“In some cases, we’ve gotten much better deals like $2K to $3K less than the state contracted price,” Darlek said. “We’ve also positioned ourselves much better when it comes to warranties or even having the manufacturers replace things outside of warranty when special circumstances apply.”
Another way ADOT has leveraged its statewide resources is by creating a heavy equipment sharing system called H-AMP (Heavy Automated Motor Pool). Built in-house, H-AMP’s online reservation system lets users see what equipment is available and for what price, then share expensive heavy equipment around the state. ADOT also established a transport system for equipment pickup and delivery to rental customers.
“We’ve saved hundreds of thousands of dollars by not buying duplicate equipment, and at the same time we’re able to document all of the use,” Darlek said. “Implementing this system has been a very popular subject with the state’s budget group; they’ve supported us better knowing that we’re stretching those important taxpayer dollars.”
Fine-Tuning Maintenance and Tire Replacement Schedules
Consolidating the fleet function also gave ADOT the opportunity to review PM schedules and new tire policy.
Prior to the consolidation, ADOT performed most services at the 6,000-mile mark. But when it reviewed maintenance record data and manufacturer requirements, it learned 100% of manufacturers allow for a higher PM interval above 8,000 and decided to set a new threshold. “Going to 8,000 miles (or one year) would enable us to stay below manufacturer requirements, not get too far out of our service interval, and could save us quite a bit of money,” Darlek explained. “Our first year, savings were over $140,000.”
Tire replacement also led to schedule changes. ADOT’s original five-year policy was implemented many years ago after blowout issues with a popular brand of tires. The fleet’s new policy was adopted from the Tire Industry Association; now, technicians make an informed decision about when tires should be replaced rather than abiding by a date on the calendar.
“Our goal was to save additional money but at the same time make sure we kept our vehicles and drivers safe,” Darlek said. “The new tire policy system calls for all of our technicians and Preventive Maintenance personnel to be trained and certified within the tire program. The length of time tires stay on the vehicle is decided upon by the certified technician and not an arbitrary timeline.”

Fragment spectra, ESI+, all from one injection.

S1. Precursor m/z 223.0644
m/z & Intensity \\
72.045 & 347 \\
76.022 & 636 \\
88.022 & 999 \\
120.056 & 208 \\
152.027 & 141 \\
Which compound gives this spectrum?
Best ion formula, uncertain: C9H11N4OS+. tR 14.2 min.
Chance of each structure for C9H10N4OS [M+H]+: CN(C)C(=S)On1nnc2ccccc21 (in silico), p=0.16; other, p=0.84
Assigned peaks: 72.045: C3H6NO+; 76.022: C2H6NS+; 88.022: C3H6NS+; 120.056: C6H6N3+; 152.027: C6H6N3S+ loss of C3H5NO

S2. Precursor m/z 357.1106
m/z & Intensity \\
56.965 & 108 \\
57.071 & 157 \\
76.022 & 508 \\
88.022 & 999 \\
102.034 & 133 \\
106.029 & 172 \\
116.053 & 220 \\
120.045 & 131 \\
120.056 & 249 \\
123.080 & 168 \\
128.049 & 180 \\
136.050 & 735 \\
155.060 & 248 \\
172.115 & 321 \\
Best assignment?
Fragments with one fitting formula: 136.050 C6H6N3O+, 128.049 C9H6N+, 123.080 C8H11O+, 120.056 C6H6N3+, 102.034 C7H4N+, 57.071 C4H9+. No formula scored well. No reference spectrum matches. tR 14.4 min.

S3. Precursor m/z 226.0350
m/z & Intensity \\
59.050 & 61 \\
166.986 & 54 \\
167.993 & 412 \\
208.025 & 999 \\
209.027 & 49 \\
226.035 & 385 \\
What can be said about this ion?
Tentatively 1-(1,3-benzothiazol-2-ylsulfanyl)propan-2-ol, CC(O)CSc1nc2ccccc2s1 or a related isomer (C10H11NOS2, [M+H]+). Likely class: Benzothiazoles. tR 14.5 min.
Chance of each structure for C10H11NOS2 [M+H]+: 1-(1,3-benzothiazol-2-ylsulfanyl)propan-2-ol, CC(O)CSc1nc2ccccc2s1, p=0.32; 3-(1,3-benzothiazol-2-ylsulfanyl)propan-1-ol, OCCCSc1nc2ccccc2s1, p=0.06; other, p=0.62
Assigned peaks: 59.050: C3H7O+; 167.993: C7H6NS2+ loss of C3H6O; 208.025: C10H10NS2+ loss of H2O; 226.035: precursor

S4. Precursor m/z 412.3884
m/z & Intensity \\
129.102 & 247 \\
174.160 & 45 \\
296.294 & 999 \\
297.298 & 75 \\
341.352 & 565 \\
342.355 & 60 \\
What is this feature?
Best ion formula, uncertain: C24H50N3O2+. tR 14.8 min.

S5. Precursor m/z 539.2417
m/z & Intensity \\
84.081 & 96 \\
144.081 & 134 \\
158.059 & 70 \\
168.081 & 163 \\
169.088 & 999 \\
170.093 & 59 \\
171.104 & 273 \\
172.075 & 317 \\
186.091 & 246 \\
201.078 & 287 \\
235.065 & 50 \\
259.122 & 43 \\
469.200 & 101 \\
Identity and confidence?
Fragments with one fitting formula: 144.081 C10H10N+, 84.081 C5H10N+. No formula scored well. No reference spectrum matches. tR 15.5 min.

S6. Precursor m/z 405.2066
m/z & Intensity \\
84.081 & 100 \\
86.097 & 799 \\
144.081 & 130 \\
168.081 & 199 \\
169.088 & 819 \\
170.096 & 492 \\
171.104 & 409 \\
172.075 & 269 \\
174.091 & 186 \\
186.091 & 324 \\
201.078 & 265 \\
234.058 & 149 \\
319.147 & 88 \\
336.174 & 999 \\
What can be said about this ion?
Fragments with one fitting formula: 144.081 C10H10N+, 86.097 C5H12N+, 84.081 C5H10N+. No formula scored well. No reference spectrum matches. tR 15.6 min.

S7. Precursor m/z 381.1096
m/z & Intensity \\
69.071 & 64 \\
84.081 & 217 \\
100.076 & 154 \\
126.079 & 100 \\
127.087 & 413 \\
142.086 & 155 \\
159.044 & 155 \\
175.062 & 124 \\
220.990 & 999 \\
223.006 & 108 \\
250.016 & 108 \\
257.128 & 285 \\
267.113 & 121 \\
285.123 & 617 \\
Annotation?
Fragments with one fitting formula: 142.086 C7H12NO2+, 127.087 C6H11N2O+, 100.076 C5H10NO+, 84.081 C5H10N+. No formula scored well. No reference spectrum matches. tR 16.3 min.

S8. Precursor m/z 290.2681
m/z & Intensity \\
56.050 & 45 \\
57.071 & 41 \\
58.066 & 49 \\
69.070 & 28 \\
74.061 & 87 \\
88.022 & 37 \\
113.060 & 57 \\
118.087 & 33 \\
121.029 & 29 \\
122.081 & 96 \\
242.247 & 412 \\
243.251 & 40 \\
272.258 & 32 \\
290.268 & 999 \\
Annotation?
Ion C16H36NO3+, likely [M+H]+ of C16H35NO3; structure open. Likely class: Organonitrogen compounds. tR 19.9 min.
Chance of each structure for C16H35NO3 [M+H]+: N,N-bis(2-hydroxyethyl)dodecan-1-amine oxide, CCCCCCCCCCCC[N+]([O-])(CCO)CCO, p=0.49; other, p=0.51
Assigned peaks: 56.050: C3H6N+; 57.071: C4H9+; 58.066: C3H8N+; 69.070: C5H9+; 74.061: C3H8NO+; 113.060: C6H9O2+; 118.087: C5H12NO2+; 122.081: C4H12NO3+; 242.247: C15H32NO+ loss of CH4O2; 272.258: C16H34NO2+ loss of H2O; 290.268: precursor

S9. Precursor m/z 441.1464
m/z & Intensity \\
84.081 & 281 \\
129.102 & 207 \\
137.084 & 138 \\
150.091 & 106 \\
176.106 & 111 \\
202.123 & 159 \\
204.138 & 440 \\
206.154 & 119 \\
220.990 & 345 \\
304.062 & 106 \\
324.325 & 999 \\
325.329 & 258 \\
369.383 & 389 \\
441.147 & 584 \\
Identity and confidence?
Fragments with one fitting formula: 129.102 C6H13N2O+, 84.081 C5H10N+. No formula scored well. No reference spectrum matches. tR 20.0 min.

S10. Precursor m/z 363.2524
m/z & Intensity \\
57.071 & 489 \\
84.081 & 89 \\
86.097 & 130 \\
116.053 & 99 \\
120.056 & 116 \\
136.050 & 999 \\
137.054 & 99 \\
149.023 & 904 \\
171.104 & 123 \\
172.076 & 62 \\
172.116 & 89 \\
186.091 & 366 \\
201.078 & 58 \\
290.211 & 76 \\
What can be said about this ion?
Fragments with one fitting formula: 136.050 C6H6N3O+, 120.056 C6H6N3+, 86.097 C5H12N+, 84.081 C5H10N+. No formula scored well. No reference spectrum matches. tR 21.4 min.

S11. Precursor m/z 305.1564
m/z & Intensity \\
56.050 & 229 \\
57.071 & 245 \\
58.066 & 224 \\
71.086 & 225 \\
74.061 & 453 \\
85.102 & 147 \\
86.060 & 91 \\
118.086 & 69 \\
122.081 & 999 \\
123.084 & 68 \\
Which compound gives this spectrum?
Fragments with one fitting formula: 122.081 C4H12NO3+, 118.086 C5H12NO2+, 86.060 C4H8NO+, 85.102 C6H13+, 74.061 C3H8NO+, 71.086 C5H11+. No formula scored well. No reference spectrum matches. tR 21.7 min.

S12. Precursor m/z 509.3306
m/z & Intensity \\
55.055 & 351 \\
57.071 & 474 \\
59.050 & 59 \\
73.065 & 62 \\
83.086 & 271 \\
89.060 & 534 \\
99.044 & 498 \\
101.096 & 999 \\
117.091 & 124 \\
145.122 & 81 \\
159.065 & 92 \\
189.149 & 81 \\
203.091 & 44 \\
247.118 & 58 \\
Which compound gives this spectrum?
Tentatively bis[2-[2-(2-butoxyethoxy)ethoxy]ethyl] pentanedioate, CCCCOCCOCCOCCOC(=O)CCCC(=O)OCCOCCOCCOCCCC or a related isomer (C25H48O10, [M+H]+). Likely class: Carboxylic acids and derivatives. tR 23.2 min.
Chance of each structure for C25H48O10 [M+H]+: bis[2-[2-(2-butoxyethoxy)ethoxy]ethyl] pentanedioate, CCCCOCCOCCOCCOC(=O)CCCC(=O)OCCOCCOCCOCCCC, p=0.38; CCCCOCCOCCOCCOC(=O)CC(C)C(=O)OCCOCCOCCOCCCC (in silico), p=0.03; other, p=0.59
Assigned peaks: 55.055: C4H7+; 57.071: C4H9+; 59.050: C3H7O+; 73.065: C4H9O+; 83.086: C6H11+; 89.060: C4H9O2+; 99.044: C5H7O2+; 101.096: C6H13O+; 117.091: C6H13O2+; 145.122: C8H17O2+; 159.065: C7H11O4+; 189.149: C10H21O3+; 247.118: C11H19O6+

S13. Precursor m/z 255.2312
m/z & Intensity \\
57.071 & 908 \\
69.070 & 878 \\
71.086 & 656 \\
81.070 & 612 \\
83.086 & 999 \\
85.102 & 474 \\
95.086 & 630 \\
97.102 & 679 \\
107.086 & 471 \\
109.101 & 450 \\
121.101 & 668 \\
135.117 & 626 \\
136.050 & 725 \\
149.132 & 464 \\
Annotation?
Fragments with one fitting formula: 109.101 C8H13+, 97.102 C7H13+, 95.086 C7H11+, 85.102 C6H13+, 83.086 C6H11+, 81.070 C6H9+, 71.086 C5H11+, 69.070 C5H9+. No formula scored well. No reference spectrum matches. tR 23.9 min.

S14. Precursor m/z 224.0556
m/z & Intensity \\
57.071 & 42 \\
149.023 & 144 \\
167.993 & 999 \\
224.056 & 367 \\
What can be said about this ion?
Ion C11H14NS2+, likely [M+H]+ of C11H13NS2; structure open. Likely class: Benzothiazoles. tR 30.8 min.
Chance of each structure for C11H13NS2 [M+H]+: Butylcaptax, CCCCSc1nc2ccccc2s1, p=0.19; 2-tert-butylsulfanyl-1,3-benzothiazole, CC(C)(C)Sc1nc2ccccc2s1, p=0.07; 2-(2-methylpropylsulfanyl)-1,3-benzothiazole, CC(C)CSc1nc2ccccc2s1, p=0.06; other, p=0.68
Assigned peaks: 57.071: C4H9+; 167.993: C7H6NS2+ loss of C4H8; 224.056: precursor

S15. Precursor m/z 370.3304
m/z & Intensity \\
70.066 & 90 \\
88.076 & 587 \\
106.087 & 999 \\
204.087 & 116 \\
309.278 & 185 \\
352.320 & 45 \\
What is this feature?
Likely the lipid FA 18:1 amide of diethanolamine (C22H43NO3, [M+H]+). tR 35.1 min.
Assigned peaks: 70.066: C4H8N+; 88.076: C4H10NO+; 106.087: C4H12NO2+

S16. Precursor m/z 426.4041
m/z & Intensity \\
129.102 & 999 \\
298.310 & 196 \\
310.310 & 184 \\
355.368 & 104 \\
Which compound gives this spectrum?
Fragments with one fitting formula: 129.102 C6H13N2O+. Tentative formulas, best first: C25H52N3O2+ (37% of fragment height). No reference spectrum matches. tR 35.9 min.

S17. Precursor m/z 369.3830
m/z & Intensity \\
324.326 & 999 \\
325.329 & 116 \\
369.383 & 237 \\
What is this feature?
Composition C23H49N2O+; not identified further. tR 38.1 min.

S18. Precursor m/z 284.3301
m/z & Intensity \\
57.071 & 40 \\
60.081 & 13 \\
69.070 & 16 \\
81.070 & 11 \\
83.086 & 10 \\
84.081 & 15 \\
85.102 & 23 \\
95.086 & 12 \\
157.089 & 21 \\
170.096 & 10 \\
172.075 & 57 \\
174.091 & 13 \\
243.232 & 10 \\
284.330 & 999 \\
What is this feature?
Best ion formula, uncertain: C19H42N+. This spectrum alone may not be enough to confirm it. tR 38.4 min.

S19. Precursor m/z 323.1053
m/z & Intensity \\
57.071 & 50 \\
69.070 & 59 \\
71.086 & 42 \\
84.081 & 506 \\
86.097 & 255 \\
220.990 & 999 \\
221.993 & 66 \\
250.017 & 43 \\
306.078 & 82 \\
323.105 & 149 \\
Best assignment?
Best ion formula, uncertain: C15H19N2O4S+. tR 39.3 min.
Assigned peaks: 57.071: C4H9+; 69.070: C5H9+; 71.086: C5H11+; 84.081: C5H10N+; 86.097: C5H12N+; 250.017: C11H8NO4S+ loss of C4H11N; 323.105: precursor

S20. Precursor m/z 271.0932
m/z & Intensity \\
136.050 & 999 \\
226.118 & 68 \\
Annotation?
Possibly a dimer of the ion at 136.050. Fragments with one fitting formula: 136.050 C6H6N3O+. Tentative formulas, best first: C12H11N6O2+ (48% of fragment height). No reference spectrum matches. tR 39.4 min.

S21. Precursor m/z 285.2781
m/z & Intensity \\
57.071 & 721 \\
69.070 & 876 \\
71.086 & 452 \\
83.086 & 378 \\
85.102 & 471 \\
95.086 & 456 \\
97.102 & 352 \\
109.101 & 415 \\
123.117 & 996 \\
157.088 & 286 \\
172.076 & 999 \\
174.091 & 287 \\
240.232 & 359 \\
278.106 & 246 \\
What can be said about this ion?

Up next for the statewide fleet is equipping all state vehicles and specialized equipment with GPS, then using the data to make informed choices.
“We’re using data to make our fleet decisions instead of arbitrary numbers or someone’s feelings,” Darlek said. “We are also using GPS to ensure drivers are safe, monitoring both seatbelt use and speeds.”
10-Point Vehicle Replacement Formula
ADOT’s vehicle replacement system uses a 10-point methodology to identify vehicles and equipment that are good candidates for replacement. The calculation is based on: (1) 60% utilization (mileage) and (2) 40% age.
Points for Utilization:
● The calculation: Lifetime miles ÷ expected meter at replacement x 6
● Example: A current ADOT 2015 Ford F150 has an odometer reading of 65,087 miles. It is expected to be replaced when it reaches 150,000 miles.
◗ 65,087 ÷ 150,000 x 6 = 2.60 points for utilization
Points for Age:
● The calculation: Months since placed in service ÷ expected useful life (in months) x 4.
● Example: That same ADOT 2015 Ford F150 was placed in service in May of 2015, or 76 months ago. It is expected to be replaced after
◗ 76 ÷ 120 x 4 = 2.53 points for age
Total Points Calculation (Utilization + Age):
● 2.60 utilization points + 2.53 age points = 5.13 total points for
Is this vehicle considered eligible for replacement?
Answer: No, this vehicle would not be considered for replacement until it reaches 10 points.
In general, this formula typically results in the following replacement criteria:
Devin J. Darlek, State Fleet Administrator, Arizona Department of Transportation